US8716225Apr 27, 2012May 6, 2014Dyax Corp.Kallikrein inhibitors and anti-thrombolytic agents and uses thereof
US8748368Mar 19, 2010Jun 10, 2014Dyax Corp.Methods for preserving organs and tissues
DE10301300A1 *Jan 15, 2003Jul 29, 2004Curacyte Chemistry GmbhVerwendung von acylierten 4-Amidino- und 4-Guanidinobenzylaminen zur Inhibierung von Plasmakallikrein
DE10301300B4 *Jan 15, 2003Jul 16, 2009Curacyte Chemistry GmbhVerwendung von acylierten 4-Amidino- und 4-Guanidinobenzylaminen zur Inhibierung von Plasmakallikrein
EP1674110A1 *Apr 28, 2000Jun 28, 2006Novo Nordisk A/SInhibition of bradykinin release
EP1941867A1 *Jun 6, 2003Jul 9, 2008Dyax CorporationPrevention and reduction of blood loss
EP2069377A2 *Sep 26, 2007Jun 17, 2009The Regents of the University of CaliforniaMethods and compositions for the treatment of skin diseases and disorders
EP2298278A1 *Jun 6, 2003Mar 23, 2011Dyax CorporationPrevention and reduction of blood loss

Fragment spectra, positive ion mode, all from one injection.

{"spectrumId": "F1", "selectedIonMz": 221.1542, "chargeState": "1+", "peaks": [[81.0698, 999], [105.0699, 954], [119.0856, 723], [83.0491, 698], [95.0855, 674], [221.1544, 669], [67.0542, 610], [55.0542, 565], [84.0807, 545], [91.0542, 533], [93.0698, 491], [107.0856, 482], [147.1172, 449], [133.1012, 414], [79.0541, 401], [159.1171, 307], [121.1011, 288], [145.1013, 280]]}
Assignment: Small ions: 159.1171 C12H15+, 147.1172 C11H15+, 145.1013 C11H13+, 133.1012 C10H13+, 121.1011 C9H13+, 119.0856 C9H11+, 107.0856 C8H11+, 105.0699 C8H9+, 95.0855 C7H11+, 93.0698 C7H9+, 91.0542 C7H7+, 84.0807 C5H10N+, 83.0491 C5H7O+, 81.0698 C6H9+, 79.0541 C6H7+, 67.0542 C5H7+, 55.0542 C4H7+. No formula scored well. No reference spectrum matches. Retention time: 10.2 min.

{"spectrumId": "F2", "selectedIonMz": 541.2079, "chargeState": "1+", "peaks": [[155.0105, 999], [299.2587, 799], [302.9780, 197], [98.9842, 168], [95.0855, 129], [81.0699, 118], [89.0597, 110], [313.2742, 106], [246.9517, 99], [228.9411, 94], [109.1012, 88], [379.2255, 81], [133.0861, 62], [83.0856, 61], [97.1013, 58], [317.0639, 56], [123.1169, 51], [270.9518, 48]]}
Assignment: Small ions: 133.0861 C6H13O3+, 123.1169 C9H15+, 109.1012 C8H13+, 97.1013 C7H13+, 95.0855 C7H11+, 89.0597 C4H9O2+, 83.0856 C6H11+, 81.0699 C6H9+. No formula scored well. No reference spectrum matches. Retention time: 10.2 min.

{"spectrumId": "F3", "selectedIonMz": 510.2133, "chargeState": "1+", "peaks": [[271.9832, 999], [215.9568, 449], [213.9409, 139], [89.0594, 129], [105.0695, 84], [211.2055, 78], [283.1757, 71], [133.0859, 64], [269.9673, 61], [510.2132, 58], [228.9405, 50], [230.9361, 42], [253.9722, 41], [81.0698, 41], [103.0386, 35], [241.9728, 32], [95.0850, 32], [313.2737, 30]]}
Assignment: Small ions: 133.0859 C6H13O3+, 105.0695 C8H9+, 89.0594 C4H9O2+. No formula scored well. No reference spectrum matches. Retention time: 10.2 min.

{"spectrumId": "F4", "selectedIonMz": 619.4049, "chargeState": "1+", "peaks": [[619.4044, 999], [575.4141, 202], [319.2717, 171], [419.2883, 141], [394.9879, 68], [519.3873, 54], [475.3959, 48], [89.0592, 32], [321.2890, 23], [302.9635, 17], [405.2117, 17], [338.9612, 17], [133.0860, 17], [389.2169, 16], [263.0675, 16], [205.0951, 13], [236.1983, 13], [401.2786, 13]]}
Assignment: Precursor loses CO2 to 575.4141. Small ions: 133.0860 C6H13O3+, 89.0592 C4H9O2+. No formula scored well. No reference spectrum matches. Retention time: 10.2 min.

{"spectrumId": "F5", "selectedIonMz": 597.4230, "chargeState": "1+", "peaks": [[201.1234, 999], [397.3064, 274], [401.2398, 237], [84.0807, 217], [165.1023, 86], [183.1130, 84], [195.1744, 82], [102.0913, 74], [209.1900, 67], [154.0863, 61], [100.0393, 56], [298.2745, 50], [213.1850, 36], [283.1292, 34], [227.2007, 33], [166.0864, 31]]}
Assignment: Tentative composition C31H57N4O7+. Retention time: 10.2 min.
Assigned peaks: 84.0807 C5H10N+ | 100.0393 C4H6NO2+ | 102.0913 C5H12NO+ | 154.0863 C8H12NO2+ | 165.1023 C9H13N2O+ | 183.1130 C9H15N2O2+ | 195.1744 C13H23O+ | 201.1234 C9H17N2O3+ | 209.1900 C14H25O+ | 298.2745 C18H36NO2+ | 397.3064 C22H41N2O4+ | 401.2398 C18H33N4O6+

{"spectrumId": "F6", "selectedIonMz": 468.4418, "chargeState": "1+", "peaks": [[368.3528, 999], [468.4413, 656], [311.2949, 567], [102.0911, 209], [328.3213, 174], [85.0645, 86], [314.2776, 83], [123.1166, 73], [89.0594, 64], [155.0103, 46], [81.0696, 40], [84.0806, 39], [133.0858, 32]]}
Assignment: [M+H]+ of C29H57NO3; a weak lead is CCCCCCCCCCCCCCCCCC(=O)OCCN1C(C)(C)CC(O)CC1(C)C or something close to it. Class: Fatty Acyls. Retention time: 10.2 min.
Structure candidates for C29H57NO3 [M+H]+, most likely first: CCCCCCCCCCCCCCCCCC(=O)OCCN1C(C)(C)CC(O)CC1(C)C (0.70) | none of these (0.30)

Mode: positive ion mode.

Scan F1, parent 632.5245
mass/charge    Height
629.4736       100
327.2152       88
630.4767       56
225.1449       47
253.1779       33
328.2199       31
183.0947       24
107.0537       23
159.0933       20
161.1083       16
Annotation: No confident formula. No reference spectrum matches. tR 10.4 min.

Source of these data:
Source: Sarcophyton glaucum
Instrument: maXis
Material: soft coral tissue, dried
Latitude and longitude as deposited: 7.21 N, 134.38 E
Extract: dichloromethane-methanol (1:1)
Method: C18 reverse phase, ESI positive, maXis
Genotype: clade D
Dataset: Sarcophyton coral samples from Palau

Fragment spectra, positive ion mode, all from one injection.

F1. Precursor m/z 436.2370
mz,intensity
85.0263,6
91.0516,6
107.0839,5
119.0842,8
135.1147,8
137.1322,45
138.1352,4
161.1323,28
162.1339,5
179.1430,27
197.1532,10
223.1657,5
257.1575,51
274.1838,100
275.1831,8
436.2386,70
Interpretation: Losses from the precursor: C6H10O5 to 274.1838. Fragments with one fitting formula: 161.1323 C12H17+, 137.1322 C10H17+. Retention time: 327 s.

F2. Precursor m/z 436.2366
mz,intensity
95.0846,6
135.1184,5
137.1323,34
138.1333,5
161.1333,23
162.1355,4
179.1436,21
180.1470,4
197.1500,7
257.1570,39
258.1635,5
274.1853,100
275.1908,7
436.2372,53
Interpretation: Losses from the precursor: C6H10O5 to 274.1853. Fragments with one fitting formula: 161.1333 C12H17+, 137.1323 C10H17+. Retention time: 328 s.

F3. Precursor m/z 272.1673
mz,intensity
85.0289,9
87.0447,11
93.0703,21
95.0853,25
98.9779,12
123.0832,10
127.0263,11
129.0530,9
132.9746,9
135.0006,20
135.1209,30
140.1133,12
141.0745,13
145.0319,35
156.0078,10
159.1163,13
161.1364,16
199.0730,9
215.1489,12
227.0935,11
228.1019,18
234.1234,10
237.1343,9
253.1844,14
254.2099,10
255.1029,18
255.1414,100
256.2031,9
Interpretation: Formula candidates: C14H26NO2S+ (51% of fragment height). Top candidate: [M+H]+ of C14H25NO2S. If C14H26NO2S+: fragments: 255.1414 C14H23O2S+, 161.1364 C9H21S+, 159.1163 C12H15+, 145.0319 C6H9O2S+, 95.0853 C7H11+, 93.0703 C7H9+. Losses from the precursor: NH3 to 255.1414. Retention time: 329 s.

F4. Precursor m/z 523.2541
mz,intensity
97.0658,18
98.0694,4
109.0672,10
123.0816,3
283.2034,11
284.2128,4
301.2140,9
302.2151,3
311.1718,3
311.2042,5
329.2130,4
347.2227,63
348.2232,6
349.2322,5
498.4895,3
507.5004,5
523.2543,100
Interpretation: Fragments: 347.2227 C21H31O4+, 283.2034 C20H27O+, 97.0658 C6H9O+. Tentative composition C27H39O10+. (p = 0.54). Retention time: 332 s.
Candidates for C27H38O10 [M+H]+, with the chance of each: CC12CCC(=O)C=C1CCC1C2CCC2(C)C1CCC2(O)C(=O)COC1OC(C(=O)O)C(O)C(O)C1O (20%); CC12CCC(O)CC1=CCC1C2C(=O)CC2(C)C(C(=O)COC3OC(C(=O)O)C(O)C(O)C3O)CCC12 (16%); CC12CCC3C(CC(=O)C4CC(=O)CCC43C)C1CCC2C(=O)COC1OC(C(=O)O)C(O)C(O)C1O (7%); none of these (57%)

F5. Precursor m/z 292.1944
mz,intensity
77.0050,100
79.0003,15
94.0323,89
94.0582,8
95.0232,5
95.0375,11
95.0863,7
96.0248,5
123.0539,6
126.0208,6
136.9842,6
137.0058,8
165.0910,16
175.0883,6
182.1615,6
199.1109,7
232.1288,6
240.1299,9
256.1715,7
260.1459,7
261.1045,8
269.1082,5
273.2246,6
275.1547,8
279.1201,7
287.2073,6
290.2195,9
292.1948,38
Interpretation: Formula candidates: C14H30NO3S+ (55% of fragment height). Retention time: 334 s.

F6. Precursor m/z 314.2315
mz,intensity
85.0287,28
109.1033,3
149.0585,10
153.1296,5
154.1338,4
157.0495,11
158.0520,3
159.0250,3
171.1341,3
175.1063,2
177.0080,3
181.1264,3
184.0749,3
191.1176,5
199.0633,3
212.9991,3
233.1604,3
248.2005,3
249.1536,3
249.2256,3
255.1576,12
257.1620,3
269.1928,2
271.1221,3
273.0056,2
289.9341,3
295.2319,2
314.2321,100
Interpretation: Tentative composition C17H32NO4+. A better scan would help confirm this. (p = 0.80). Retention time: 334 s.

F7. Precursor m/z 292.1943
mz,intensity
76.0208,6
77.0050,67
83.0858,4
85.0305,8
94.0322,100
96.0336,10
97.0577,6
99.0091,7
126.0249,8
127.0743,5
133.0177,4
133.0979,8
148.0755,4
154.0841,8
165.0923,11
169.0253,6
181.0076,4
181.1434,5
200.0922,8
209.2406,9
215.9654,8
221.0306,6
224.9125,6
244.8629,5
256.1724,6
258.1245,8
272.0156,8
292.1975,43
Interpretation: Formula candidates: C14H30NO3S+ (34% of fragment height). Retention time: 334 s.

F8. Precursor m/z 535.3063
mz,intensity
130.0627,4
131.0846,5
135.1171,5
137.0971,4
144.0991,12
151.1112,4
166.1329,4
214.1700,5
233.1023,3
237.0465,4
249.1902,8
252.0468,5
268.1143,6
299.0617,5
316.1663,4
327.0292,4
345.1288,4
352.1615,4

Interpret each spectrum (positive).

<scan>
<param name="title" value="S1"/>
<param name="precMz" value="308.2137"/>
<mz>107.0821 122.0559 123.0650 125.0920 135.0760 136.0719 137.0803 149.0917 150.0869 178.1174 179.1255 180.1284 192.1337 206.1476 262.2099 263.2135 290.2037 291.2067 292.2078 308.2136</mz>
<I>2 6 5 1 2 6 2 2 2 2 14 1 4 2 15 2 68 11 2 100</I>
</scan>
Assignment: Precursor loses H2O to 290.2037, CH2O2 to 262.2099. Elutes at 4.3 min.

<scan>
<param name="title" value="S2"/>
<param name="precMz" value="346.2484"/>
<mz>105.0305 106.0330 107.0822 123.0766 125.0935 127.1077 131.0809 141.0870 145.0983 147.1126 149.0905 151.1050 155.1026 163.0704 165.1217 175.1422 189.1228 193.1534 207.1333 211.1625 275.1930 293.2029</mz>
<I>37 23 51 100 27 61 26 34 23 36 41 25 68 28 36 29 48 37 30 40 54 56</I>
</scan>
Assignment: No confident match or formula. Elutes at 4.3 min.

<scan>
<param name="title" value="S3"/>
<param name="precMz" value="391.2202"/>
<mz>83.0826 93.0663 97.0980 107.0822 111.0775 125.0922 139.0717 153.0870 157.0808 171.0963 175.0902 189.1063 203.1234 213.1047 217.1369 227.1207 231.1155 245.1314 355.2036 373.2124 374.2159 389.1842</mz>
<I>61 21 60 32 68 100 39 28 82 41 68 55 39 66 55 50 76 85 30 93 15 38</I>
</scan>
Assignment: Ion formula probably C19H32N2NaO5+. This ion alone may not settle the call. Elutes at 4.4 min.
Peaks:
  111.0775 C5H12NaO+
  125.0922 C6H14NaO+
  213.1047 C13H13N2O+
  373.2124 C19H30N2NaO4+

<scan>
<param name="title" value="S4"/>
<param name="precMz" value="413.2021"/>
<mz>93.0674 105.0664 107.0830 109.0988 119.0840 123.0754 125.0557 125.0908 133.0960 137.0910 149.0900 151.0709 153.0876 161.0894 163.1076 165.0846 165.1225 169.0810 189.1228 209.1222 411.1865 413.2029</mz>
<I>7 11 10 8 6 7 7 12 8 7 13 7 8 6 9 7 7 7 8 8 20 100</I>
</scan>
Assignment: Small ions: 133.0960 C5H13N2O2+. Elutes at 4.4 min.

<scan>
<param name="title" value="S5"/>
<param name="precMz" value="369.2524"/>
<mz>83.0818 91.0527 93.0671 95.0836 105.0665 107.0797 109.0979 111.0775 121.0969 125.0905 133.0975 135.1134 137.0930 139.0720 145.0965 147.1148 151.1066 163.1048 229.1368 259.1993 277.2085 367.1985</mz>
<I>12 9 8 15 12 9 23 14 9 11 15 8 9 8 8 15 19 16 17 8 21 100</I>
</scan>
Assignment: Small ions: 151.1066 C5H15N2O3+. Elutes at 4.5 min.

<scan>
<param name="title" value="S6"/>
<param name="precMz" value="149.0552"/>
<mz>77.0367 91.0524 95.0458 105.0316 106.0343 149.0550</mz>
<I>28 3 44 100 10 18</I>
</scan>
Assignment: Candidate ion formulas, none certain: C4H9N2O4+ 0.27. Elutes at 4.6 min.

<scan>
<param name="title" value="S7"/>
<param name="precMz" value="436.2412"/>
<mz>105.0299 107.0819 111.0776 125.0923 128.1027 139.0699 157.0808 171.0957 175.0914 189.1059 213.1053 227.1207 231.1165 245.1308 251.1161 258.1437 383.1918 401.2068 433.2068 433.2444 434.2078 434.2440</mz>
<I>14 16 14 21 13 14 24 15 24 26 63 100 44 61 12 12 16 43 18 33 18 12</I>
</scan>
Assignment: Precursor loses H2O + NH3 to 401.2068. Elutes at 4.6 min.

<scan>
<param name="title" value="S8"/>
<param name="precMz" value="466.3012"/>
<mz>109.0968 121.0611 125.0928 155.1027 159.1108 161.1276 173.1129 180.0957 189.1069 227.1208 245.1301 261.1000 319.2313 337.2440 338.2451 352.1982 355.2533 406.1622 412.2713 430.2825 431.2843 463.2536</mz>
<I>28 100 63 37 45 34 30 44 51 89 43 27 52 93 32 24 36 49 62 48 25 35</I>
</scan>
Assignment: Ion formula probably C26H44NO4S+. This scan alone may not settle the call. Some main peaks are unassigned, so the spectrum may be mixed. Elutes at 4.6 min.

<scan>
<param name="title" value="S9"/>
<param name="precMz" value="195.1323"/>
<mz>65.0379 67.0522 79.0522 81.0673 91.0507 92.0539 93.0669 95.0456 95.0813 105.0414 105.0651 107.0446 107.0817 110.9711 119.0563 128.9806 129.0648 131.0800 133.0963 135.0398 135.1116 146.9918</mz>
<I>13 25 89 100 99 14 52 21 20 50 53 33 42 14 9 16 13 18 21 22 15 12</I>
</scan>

EP2311432A1 *Jun 6, 2003Apr 20, 2011Dyax CorporationPrevention and reduction of blood loss
EP2374472A2Mar 13, 2007Oct 12, 2011Dyax Corp.Compositions and methods for treating ophthalmic disorders
EP2674164A1Sep 22, 2005Dec 18, 2013Dyax CorporationKallikrein inhibitors and uses thereof
WO1999008695A1 *Aug 13, 1998Feb 25, 1999Univ CaliforniaFLUORESCENT AMYLOID Aβ PEPTIDES AND USES THEREOF
WO2000066151A1 *Apr 28, 2000Nov 9, 2000Novo Nordisk AsUse of heparin-binding antagonists in the inhibition of bradykinin release
WO2003103475A2 *Jun 6, 2003Dec 18, 2003Dyax CorpPrevention and reduction of blood loss
WO2008060362A2Sep 26, 2007May 22, 2008Univ CaliforniaMethods and compositions for the treatment of skin diseases and disorders
WO2012004678A2Jul 5, 2011Jan 12, 2012The Medicines Company (Leipzig) GmbhSerine protease inhibitors
Classifications
U.S. Classification514/20.1, 530/350, 514/1.4, 514/21.6
International ClassificationA61K38/00, C07K14/81
Cooperative ClassificationA61K38/00, C07K14/8114
European ClassificationC07K14/81B1A
Legal Events
DateCodeEventDescription
Sep 14, 2010FPExpired due to failure to pay maintenance fee
Effective date: 20100728
Jul 28, 2010LAPSLapse for failure to pay maintenance fees
Mar 1, 2010REMIMaintenance fee reminder mailed
Jan 6, 2006FPAYFee payment
Year of fee payment: 8
Jan 4, 2002FPAYFee payment
Year of fee payment: 4
Jun 5, 1995ASAssignment
Owner name: GENENTECH, INC., CALIFORNIA
Free format text: ASSIGNMENT OF ASSIGNORS INTEREST;ASSIGNORS:DENNIS, MARK S.;LAZARUS, ROBERT A.;REEL/FRAME:009057/0488
Effective date: 19950602